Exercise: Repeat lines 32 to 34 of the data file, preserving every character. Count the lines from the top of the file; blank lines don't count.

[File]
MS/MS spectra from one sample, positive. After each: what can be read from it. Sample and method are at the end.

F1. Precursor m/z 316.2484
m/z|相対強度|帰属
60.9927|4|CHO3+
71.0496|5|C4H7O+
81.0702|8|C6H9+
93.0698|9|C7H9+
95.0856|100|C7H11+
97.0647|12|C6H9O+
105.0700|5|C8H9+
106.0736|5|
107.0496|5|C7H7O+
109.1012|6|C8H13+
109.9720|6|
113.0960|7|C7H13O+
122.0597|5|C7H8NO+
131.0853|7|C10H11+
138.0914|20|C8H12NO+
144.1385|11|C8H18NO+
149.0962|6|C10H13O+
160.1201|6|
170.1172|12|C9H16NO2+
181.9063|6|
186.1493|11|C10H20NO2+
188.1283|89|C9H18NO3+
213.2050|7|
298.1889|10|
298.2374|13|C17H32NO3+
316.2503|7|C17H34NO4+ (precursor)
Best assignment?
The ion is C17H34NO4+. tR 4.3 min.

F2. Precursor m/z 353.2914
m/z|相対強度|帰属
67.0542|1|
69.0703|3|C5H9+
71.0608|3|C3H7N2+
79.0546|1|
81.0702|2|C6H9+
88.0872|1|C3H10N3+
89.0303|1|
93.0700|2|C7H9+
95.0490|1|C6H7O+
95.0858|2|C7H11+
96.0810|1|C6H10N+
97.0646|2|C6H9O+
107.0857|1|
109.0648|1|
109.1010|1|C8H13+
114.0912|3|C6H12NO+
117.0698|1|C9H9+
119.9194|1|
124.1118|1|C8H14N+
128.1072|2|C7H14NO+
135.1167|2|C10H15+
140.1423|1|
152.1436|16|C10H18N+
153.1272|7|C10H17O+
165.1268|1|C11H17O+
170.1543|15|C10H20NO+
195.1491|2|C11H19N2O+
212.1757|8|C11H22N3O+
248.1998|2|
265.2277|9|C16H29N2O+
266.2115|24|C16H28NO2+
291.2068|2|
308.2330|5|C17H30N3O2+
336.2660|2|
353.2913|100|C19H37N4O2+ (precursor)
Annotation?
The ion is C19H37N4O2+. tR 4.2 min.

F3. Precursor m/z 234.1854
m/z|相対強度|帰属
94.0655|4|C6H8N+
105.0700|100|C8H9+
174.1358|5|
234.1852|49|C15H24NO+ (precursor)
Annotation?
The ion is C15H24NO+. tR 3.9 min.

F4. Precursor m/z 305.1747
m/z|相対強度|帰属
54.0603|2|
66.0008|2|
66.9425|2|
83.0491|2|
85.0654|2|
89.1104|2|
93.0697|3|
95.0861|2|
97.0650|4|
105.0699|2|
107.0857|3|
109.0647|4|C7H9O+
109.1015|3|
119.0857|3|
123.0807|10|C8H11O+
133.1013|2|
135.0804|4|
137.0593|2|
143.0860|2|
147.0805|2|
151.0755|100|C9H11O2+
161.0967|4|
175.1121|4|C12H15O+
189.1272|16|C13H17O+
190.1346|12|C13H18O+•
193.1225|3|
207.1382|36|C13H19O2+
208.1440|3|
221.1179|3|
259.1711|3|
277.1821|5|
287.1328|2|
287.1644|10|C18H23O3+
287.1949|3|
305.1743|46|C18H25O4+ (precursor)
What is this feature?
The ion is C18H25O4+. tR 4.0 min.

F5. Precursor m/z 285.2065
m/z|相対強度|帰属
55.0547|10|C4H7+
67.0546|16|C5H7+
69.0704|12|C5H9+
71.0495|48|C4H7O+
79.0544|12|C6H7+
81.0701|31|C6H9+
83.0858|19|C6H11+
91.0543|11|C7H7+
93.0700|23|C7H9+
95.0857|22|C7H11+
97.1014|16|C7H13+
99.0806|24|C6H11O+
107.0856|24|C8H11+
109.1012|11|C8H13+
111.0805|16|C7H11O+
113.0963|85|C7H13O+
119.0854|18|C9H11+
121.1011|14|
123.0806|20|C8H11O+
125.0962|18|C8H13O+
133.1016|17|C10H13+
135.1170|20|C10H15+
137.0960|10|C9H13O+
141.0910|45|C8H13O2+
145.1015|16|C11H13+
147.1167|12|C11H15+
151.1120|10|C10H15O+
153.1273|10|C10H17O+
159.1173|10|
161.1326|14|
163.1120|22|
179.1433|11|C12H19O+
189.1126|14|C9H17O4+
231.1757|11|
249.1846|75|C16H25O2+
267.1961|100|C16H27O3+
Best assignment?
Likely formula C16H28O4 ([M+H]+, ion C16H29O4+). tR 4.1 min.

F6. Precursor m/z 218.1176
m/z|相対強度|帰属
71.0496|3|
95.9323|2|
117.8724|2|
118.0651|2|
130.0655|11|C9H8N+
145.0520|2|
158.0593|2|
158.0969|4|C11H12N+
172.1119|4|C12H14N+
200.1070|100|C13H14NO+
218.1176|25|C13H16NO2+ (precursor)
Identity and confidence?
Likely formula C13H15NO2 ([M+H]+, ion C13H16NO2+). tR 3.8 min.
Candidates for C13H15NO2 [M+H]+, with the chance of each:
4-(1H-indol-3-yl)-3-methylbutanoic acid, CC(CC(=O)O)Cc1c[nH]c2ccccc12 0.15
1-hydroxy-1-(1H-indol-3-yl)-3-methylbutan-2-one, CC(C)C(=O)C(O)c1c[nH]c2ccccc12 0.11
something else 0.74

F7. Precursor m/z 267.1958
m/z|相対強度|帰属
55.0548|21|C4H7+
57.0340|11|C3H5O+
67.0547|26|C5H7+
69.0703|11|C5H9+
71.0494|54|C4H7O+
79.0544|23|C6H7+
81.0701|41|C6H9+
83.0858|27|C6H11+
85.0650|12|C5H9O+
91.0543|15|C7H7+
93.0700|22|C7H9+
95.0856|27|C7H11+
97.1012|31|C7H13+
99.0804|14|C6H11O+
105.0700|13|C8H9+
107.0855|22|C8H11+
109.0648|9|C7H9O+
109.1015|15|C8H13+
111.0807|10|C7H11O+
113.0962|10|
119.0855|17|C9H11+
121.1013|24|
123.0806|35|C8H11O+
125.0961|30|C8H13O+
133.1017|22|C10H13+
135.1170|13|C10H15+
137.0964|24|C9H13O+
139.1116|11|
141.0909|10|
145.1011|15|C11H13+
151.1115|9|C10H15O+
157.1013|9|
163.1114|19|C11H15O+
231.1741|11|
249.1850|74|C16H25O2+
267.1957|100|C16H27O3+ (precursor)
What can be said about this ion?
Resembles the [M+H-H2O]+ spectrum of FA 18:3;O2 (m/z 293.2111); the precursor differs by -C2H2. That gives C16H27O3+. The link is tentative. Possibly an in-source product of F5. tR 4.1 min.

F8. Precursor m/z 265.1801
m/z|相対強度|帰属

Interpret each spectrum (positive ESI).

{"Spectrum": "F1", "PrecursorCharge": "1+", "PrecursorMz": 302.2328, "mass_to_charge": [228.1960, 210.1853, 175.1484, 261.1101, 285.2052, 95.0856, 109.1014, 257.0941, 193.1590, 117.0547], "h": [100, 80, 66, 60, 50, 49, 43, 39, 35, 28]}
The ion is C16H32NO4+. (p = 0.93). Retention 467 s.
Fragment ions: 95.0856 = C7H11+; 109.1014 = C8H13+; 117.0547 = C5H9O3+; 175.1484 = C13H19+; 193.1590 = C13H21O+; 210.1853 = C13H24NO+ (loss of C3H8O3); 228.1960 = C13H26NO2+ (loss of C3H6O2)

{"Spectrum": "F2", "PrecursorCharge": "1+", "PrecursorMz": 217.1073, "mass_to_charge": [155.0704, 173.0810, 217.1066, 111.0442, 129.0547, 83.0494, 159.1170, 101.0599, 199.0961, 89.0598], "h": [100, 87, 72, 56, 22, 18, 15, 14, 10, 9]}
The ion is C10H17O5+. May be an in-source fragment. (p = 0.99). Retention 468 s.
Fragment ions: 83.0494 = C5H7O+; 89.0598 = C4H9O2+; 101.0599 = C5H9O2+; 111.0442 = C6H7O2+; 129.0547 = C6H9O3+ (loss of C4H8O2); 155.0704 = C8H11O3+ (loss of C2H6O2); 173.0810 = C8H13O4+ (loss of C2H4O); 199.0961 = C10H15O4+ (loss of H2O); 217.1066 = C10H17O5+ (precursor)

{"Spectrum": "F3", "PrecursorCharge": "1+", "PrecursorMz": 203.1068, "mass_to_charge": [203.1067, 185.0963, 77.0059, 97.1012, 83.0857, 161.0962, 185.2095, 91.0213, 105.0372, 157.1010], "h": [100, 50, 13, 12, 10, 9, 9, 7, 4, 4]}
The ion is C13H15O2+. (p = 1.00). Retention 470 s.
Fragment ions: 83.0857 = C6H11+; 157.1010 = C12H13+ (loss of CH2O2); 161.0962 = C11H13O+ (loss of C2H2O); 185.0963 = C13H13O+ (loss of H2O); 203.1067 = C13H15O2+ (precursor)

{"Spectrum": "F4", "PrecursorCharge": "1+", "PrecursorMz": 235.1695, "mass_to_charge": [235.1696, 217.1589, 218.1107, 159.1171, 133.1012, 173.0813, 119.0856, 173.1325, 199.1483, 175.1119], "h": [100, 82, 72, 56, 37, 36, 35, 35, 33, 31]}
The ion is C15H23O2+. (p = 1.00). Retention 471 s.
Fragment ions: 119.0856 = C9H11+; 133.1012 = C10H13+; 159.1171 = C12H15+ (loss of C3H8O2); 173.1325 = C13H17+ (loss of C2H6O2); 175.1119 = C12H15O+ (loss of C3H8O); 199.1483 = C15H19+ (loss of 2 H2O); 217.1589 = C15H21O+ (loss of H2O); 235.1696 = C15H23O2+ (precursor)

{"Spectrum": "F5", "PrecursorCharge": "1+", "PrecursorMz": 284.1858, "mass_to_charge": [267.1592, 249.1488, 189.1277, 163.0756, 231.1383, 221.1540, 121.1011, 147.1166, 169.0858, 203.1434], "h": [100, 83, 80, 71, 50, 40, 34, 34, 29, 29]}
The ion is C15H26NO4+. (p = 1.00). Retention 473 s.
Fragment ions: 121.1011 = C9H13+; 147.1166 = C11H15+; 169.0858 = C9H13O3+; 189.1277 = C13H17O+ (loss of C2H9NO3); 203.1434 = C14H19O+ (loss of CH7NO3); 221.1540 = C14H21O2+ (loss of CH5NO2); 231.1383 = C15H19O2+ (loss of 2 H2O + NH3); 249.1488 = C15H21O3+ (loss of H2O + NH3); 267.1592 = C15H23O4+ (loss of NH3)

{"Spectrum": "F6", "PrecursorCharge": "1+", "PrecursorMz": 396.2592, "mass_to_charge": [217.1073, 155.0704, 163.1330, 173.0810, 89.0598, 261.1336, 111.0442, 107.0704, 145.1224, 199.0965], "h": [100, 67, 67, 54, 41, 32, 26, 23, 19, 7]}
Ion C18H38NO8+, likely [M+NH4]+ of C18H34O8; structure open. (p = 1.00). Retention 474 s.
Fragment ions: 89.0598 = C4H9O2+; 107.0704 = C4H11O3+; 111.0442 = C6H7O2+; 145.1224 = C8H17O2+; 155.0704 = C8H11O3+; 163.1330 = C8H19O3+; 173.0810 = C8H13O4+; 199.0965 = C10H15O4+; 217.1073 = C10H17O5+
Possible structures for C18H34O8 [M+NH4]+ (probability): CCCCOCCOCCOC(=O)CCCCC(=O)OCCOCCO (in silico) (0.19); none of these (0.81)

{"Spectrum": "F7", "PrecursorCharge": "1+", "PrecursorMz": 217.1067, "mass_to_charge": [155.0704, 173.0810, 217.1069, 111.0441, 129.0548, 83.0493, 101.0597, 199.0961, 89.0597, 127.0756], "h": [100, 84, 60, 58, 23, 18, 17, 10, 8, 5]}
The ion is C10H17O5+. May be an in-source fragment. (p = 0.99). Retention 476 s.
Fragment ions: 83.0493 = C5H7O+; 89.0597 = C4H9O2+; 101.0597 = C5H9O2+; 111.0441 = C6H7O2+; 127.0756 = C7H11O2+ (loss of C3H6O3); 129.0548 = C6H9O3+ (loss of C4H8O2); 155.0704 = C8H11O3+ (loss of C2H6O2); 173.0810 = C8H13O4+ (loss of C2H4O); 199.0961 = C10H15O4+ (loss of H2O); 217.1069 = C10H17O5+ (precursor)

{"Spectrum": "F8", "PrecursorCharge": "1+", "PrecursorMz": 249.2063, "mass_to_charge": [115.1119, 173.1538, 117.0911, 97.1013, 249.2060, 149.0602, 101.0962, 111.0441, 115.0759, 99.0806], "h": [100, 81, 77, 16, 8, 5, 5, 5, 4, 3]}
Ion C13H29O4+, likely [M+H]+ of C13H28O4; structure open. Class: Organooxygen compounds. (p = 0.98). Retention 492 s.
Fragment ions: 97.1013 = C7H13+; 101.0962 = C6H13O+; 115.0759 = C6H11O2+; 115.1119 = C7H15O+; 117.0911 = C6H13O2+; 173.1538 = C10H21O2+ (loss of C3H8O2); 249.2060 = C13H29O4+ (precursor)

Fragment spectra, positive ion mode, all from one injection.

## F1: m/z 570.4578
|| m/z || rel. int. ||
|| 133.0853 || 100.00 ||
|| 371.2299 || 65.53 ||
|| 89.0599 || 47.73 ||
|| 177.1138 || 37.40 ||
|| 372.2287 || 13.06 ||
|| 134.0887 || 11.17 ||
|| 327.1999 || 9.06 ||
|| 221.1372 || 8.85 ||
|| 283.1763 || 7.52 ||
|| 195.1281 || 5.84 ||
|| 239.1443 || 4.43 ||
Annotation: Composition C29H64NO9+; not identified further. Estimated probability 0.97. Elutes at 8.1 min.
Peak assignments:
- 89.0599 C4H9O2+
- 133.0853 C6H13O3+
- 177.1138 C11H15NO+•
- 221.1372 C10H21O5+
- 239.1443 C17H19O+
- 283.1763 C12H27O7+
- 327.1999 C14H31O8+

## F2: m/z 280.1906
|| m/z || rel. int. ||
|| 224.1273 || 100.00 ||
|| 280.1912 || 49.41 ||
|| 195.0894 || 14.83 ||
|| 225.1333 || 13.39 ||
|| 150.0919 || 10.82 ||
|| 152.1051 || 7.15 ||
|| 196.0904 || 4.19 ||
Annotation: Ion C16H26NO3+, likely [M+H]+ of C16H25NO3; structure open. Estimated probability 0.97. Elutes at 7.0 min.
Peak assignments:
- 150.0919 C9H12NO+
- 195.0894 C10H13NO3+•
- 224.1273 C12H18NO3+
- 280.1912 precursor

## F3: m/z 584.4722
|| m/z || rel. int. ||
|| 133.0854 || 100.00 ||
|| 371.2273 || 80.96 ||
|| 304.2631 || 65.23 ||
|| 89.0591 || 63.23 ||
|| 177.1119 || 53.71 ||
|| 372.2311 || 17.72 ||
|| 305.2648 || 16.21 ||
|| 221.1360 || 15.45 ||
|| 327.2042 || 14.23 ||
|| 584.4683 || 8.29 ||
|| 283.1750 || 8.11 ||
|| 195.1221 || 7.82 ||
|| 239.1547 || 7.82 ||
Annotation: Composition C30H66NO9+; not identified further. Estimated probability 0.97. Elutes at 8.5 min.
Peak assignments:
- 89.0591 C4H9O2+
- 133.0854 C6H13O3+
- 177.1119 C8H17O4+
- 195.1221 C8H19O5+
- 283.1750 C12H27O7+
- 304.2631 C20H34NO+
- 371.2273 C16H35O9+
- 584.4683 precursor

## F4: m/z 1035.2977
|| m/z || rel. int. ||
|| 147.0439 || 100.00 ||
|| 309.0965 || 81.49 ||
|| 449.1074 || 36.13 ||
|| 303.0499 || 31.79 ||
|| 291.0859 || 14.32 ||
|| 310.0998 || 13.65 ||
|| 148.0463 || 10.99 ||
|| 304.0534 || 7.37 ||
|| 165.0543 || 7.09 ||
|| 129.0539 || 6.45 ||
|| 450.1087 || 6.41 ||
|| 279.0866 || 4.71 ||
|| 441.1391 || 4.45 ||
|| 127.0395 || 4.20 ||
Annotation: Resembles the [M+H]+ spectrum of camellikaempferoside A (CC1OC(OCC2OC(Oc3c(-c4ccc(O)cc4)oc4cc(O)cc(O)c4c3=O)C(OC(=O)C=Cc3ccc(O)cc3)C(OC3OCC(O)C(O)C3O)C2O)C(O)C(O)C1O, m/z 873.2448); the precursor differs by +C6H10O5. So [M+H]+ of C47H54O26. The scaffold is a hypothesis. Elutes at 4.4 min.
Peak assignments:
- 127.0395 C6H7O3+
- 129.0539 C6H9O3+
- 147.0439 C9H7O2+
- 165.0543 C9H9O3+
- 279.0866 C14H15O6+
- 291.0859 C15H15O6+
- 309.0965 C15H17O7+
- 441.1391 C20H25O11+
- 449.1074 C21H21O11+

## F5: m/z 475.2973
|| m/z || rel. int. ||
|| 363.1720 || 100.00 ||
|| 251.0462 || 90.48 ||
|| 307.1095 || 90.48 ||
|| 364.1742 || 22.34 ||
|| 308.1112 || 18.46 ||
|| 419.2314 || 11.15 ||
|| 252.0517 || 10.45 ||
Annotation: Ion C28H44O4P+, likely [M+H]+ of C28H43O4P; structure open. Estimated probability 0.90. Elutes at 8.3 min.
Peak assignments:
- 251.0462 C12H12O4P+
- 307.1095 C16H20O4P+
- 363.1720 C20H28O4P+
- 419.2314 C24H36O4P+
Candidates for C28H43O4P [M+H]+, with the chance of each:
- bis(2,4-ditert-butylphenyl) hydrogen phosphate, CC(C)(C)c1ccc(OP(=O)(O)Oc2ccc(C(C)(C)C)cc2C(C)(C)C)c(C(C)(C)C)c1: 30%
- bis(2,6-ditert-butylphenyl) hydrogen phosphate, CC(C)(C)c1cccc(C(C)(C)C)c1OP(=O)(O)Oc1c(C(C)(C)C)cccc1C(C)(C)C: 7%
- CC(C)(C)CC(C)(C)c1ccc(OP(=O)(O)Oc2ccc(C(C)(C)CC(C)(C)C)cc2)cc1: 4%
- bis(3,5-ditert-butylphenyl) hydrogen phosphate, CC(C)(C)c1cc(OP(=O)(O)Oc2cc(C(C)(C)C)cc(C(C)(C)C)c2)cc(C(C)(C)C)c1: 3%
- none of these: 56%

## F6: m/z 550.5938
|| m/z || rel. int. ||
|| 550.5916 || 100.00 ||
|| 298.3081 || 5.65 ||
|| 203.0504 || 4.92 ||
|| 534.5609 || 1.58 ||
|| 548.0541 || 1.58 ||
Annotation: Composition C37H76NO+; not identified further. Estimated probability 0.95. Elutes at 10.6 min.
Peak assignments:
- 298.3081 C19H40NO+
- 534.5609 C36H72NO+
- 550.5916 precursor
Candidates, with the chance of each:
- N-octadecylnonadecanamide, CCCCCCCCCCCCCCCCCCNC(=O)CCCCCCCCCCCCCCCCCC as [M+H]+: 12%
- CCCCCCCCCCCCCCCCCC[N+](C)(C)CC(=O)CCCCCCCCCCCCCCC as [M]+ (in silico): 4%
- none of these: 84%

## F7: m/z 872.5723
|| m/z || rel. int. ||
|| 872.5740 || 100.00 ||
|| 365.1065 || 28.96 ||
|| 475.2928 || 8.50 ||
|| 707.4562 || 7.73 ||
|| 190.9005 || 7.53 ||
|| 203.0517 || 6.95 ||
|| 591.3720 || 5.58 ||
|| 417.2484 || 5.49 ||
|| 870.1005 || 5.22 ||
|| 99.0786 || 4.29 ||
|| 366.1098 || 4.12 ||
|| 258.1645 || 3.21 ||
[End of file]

F2. Precursor m/z 353.2914
m/z|相対強度|帰属
67.0542|1|